US 3318968 A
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United States Patent ()fiiice 3,318,968 Patented May 9, 1967 3,318,968 METHOD OF AND CATALYST FOR THE DE-HYDROGENATION F ALIPHATIC HYDROCARBONS Joseph Edouard Weisang and Jean Louis Weill, Le Havre, France; Luce Madeleine Thevenet, administratrix of the Estate of said Jean Louis Weill, deceased, assignors to Compagnie Francaise de Railinage, Paris, France No Drawing. Filed July 7, 1965, Ser. No. 470,254 Claims priority, application France, July 8, 1964, 981,138, Patent 1,413,913 18 Claims. (Cl. 260-6833,)
The present invention relates to the catalytic de-hydrogenation of aliphatic hydrocarbons. It has for its main object new catalysts which facilitate the actual de-hydrogenation at the expense of the de-hydrocyclization. It also comprises a method of preparation of these catalysts and their utilization in a method of tie-hydrogenation of aliphatic hydrocarbons to less-saturated hydrocarbons, with a lower production of cyclic hydrocarbons.
The chemical synthesis industries utilize unsaturated hydrocarbons in large quantities, especially olefins and diolefins, because these are highly reactive products suitable for addition to various classes of radicals. In particular, the industries which manufacture soap, greases, alcohols, detergents, etc., consume large quantities of olefins. It is therefore of the greatest advantage to convert the saturated hydrocarbons which are in consequence only slightly reactive and which are contained in petroleum products to the less saturated hydrocarbons, the need for which is constantly increasing.
In order to carry out this conversion, various methods of cracking are already known. These methods result in a breaking-up of the molecule of the saturated hydrocarbon into several molecules, from which the valuable unsaturated hydrocarbons are recovered. The efficiency of these methods is however adversely affected by the formation of molecules'with a small number of carbon atoms or by the combustion of the starting hydrocarbon when the operation is carried out in the presence of oxyen. Methods of de-hydrogenation are also known which convert the saturated hydrocarbons to less-saturated hydrocarbons by means of catalysts. However, the catalysts employed up to the present time have only permitted the selective de-hydrogenation of hydrocarbons with less than 6 atoms of carbon per molecule; in fact, the hydrocarbons with longer carbon chains not only give rise to the corre sponding olefins or diolefins but to a mixture of these latter with aromatic hydrocarbons derived from the dehydrocyclization of the starting hydrocarbon. The quantities of olefins or diolefins collected are therefore too small for such a method to be considered as a valid source of these products. Amongst the catalyst recommended in these methods, there are found, amongst others, those which are formed by chromium oxide Cr O and by alumina, with promoters of which the most frequently employed are composed of the alkali metals and in particular of potassium.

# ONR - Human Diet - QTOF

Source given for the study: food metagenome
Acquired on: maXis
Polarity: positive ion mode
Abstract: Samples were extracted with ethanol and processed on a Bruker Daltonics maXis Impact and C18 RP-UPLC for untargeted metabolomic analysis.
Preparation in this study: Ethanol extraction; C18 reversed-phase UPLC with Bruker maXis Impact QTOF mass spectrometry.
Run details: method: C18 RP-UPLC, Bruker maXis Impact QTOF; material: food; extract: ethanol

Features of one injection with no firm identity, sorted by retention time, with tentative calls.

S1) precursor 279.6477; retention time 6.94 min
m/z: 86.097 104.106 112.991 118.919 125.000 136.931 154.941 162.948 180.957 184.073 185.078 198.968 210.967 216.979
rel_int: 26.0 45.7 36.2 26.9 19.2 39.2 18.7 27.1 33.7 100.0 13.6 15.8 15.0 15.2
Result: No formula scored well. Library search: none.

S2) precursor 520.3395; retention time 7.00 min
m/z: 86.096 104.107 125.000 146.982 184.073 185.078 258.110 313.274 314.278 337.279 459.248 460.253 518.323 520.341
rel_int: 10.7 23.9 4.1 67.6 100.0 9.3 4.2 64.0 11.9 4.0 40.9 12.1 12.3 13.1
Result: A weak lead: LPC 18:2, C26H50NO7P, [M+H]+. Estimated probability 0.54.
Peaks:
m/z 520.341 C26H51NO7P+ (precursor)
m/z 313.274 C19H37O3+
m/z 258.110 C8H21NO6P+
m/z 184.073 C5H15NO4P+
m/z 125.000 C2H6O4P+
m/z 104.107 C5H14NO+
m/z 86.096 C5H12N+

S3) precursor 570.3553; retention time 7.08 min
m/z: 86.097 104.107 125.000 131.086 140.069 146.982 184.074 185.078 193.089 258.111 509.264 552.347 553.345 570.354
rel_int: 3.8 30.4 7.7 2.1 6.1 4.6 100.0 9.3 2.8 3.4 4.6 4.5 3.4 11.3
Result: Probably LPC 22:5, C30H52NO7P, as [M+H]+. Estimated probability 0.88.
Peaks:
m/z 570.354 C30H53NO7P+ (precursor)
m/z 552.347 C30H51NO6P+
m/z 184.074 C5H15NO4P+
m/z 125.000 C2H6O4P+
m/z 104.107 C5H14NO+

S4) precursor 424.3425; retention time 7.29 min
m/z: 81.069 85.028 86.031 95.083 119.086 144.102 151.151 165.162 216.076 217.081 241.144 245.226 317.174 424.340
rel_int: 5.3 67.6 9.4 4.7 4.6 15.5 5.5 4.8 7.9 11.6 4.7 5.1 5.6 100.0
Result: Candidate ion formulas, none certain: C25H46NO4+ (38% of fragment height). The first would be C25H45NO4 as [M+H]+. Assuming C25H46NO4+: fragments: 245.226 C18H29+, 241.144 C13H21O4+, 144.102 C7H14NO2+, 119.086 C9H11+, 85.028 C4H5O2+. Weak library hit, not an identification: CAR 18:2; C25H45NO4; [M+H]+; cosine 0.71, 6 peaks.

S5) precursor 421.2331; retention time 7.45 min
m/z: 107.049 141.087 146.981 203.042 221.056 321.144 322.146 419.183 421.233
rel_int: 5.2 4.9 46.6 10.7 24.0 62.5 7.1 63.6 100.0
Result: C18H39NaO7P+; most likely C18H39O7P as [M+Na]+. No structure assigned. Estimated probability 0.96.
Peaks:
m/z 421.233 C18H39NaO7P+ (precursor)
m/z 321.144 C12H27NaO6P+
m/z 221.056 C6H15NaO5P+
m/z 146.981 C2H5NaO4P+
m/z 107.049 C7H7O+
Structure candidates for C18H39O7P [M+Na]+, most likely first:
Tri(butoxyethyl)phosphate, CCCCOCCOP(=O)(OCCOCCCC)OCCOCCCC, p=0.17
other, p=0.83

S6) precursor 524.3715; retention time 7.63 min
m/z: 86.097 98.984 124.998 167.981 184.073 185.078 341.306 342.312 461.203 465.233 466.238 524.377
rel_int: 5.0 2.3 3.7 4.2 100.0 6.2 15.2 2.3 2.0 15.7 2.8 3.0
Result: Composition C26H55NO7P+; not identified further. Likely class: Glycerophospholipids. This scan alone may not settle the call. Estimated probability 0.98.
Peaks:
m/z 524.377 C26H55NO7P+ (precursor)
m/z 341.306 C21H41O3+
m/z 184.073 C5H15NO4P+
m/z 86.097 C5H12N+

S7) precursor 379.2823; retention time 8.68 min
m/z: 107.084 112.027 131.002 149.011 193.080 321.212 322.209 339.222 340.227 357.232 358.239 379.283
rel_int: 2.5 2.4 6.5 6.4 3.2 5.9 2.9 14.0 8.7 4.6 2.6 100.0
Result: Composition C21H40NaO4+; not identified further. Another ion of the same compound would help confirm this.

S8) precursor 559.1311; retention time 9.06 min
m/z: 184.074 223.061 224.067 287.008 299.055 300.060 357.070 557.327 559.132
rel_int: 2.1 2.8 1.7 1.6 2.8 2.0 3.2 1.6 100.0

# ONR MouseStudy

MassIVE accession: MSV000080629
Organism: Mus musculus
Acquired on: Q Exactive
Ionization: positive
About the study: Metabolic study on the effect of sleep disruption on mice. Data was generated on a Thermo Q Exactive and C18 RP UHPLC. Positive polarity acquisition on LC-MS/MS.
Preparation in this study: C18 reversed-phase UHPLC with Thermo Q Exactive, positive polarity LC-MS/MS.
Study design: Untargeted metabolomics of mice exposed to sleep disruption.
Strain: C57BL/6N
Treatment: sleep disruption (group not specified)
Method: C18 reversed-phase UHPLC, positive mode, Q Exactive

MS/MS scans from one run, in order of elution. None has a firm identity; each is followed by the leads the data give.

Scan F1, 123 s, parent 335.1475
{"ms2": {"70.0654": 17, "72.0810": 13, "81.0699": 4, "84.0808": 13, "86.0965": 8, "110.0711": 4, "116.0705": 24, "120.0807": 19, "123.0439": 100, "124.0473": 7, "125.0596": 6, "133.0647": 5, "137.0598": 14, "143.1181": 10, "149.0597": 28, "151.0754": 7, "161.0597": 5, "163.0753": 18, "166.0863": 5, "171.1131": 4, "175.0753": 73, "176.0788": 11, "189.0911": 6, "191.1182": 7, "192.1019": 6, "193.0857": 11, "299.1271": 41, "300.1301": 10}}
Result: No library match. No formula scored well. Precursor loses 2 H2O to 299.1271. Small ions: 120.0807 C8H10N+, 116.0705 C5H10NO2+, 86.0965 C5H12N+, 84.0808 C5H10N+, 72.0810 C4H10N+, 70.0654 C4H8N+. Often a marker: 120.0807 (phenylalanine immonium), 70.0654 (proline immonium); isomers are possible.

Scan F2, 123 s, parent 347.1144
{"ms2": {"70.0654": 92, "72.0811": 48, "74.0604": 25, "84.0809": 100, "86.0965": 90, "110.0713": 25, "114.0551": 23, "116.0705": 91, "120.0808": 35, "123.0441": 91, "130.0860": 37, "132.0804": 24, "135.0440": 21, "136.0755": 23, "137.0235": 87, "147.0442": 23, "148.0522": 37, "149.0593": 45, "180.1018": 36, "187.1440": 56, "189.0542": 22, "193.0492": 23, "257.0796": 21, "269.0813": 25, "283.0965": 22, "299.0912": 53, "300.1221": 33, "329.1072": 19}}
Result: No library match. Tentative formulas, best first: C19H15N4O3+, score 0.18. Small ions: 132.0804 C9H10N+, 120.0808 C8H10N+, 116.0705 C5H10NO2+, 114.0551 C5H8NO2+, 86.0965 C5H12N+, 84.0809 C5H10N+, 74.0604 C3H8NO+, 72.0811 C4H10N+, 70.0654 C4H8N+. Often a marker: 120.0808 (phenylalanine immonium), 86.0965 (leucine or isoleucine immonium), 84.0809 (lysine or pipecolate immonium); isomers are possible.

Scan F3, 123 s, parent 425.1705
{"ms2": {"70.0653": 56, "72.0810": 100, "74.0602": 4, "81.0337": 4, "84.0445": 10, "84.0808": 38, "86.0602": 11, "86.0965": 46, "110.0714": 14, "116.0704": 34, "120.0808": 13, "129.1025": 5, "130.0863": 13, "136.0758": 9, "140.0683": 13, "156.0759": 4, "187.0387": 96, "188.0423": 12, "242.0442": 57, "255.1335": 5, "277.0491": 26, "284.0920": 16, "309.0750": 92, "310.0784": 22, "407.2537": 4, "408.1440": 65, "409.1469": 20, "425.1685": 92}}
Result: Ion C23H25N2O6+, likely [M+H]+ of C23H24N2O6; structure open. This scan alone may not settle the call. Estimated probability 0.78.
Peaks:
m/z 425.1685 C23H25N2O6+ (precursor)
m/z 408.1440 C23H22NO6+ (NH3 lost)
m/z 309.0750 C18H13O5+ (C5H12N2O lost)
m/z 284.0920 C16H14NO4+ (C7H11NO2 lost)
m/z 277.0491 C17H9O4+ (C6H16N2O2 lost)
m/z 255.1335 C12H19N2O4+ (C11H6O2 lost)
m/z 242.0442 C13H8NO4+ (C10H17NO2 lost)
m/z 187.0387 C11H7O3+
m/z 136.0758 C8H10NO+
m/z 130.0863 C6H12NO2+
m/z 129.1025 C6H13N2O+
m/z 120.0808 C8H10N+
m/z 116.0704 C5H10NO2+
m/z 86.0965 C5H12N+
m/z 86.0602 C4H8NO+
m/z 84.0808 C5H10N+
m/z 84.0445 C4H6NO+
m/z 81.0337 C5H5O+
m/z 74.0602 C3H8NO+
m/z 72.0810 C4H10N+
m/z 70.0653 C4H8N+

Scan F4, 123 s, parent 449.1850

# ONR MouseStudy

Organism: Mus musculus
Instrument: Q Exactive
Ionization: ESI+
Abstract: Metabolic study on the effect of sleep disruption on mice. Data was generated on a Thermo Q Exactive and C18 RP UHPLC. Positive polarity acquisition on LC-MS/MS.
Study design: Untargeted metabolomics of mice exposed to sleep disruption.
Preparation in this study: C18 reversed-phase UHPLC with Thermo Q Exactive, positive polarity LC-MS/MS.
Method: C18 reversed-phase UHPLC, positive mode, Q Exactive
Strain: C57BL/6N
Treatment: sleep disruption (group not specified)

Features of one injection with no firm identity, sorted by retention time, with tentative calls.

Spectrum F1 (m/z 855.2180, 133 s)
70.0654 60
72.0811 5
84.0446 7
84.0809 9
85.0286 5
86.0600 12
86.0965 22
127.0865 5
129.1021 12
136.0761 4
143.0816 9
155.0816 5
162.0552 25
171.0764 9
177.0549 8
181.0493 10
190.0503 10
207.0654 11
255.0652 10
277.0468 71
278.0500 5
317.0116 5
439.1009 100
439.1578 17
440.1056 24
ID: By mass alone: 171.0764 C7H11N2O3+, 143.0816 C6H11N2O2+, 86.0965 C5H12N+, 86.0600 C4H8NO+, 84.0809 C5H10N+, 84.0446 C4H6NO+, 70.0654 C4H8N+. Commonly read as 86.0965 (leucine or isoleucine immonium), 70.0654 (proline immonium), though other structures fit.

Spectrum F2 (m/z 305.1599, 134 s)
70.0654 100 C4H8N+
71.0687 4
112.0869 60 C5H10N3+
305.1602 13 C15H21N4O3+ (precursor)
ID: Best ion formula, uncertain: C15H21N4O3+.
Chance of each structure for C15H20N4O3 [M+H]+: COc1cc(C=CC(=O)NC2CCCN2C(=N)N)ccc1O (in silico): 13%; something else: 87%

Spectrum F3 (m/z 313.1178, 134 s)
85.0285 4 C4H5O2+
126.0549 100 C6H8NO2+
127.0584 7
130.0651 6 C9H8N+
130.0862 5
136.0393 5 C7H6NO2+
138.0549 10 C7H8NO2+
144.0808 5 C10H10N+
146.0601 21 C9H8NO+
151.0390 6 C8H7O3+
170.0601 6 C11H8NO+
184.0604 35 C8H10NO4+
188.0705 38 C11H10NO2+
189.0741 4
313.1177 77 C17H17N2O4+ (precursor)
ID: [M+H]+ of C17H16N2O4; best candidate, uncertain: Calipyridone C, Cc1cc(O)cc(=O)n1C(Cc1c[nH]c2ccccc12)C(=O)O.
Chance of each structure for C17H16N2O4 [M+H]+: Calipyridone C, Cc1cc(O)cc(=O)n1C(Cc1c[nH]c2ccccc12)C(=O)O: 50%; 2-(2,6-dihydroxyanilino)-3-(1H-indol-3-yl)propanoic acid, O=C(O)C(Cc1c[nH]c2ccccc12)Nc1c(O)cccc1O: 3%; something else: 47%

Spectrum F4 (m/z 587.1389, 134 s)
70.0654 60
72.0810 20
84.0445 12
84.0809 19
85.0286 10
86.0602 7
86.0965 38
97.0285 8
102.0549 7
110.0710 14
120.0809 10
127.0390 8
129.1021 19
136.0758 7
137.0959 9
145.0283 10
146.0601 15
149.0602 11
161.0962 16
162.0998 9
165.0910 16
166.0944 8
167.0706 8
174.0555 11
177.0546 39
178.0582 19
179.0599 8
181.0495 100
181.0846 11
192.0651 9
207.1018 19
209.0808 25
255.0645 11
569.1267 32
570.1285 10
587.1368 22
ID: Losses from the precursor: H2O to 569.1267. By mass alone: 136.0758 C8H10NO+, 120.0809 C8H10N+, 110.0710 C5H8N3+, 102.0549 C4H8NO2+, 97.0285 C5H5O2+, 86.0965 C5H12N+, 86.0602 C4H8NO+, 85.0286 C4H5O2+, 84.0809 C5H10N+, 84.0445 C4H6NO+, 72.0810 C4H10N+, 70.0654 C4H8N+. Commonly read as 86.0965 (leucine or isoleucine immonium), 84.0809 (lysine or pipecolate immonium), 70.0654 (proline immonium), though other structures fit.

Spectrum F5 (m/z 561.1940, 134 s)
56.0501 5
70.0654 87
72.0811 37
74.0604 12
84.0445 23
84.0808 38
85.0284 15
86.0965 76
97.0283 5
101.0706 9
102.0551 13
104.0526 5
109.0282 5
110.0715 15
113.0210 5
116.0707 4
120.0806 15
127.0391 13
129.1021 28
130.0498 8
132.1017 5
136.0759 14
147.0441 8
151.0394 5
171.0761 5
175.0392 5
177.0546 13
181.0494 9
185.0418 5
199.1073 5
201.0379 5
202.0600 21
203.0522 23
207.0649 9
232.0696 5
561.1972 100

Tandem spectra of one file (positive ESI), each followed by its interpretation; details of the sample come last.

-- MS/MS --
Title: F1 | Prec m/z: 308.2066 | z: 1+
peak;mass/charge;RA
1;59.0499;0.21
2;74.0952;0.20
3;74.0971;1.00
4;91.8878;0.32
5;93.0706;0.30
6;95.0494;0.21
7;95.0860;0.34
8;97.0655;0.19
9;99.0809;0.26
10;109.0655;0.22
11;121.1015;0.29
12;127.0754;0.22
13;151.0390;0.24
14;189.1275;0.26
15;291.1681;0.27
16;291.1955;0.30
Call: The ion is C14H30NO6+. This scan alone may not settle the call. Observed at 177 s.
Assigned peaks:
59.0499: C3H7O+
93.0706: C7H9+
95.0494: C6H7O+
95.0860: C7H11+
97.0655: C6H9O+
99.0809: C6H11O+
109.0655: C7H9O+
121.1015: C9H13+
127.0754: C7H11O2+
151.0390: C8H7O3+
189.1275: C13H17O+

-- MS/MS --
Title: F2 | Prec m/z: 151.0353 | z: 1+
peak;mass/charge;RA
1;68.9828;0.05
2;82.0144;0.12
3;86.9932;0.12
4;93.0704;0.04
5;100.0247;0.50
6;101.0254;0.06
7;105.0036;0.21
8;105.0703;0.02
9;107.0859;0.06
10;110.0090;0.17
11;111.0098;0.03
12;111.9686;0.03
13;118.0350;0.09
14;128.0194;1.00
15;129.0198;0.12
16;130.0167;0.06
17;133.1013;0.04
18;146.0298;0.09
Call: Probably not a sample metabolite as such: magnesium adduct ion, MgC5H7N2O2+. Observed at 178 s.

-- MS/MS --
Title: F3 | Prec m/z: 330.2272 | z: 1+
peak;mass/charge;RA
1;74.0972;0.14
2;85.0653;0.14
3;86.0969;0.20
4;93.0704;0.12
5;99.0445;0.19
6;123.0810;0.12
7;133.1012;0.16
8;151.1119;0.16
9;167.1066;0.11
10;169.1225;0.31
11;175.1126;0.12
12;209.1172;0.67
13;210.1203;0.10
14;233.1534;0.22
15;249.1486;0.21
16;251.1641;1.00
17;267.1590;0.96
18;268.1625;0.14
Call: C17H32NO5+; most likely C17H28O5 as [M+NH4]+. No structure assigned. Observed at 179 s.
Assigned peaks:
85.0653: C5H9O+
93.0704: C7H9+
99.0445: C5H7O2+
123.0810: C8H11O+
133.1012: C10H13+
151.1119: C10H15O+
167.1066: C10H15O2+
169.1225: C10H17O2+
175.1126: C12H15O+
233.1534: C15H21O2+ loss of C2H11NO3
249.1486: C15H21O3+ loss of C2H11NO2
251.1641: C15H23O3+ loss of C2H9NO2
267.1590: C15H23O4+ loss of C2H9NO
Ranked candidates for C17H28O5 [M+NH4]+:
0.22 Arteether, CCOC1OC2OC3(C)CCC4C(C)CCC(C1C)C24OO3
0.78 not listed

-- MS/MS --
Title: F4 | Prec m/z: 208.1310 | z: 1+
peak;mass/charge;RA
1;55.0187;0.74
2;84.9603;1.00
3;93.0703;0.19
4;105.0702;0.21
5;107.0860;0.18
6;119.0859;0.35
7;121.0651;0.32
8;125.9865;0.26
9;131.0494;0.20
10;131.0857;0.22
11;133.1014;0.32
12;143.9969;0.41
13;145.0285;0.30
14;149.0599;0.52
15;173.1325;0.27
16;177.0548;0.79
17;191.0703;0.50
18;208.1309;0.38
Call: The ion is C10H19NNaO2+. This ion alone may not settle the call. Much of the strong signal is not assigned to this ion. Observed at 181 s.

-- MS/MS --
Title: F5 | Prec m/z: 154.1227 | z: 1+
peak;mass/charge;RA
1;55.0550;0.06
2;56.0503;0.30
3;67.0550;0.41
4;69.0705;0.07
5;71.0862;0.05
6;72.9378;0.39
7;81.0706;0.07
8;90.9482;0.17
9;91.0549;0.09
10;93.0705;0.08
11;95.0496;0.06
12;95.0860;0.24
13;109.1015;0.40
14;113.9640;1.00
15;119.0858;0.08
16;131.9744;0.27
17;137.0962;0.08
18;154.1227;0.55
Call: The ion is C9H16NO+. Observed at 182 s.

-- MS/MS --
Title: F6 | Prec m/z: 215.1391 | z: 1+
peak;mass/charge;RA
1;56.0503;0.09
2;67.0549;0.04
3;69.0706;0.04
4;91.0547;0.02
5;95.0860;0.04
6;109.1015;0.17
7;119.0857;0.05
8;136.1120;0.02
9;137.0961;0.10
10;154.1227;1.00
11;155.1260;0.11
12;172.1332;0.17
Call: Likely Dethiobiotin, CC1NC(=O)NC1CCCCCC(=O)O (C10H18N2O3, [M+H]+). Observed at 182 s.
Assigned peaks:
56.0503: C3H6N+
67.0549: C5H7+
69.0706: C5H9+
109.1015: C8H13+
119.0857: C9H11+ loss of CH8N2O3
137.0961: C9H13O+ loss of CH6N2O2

'The present invention forms part of this class of method, but it obviates their disadvantages and provides a category of catalysts which facilitate the de-hydrogenation of hydrocarbons at the expense of the de-hydrocyclization reactions.
The researches made by the applicants have in fact shown in a quite unexpected manner, that the simultaneous presence of compounds of silver, chromium and an alkali metal on a refractory oxide support gives a catalyst thus constituted a high de-hydrogenating power and, on the contrary, a low de-hydrocyclizing power at temperatures at which the crackling reactions are small.
By preparing catalysts of silver, chromium and potassium, the applicants have observed that a good selectivity of the catalyst is obtained, that is to say, it facilitates dehydrogenation and only permits a small amount of dehydrocyclization and cracking-when the support is impregnated in two adsorptions with a silver salt on the one hand and a hexavalent chromium compound, chromic anhydride or alkali chromate on the other, and then plunged into the solution of an alkali metal salt. The adsorption of the chromium compound can be carried out before or after that of the silver salt.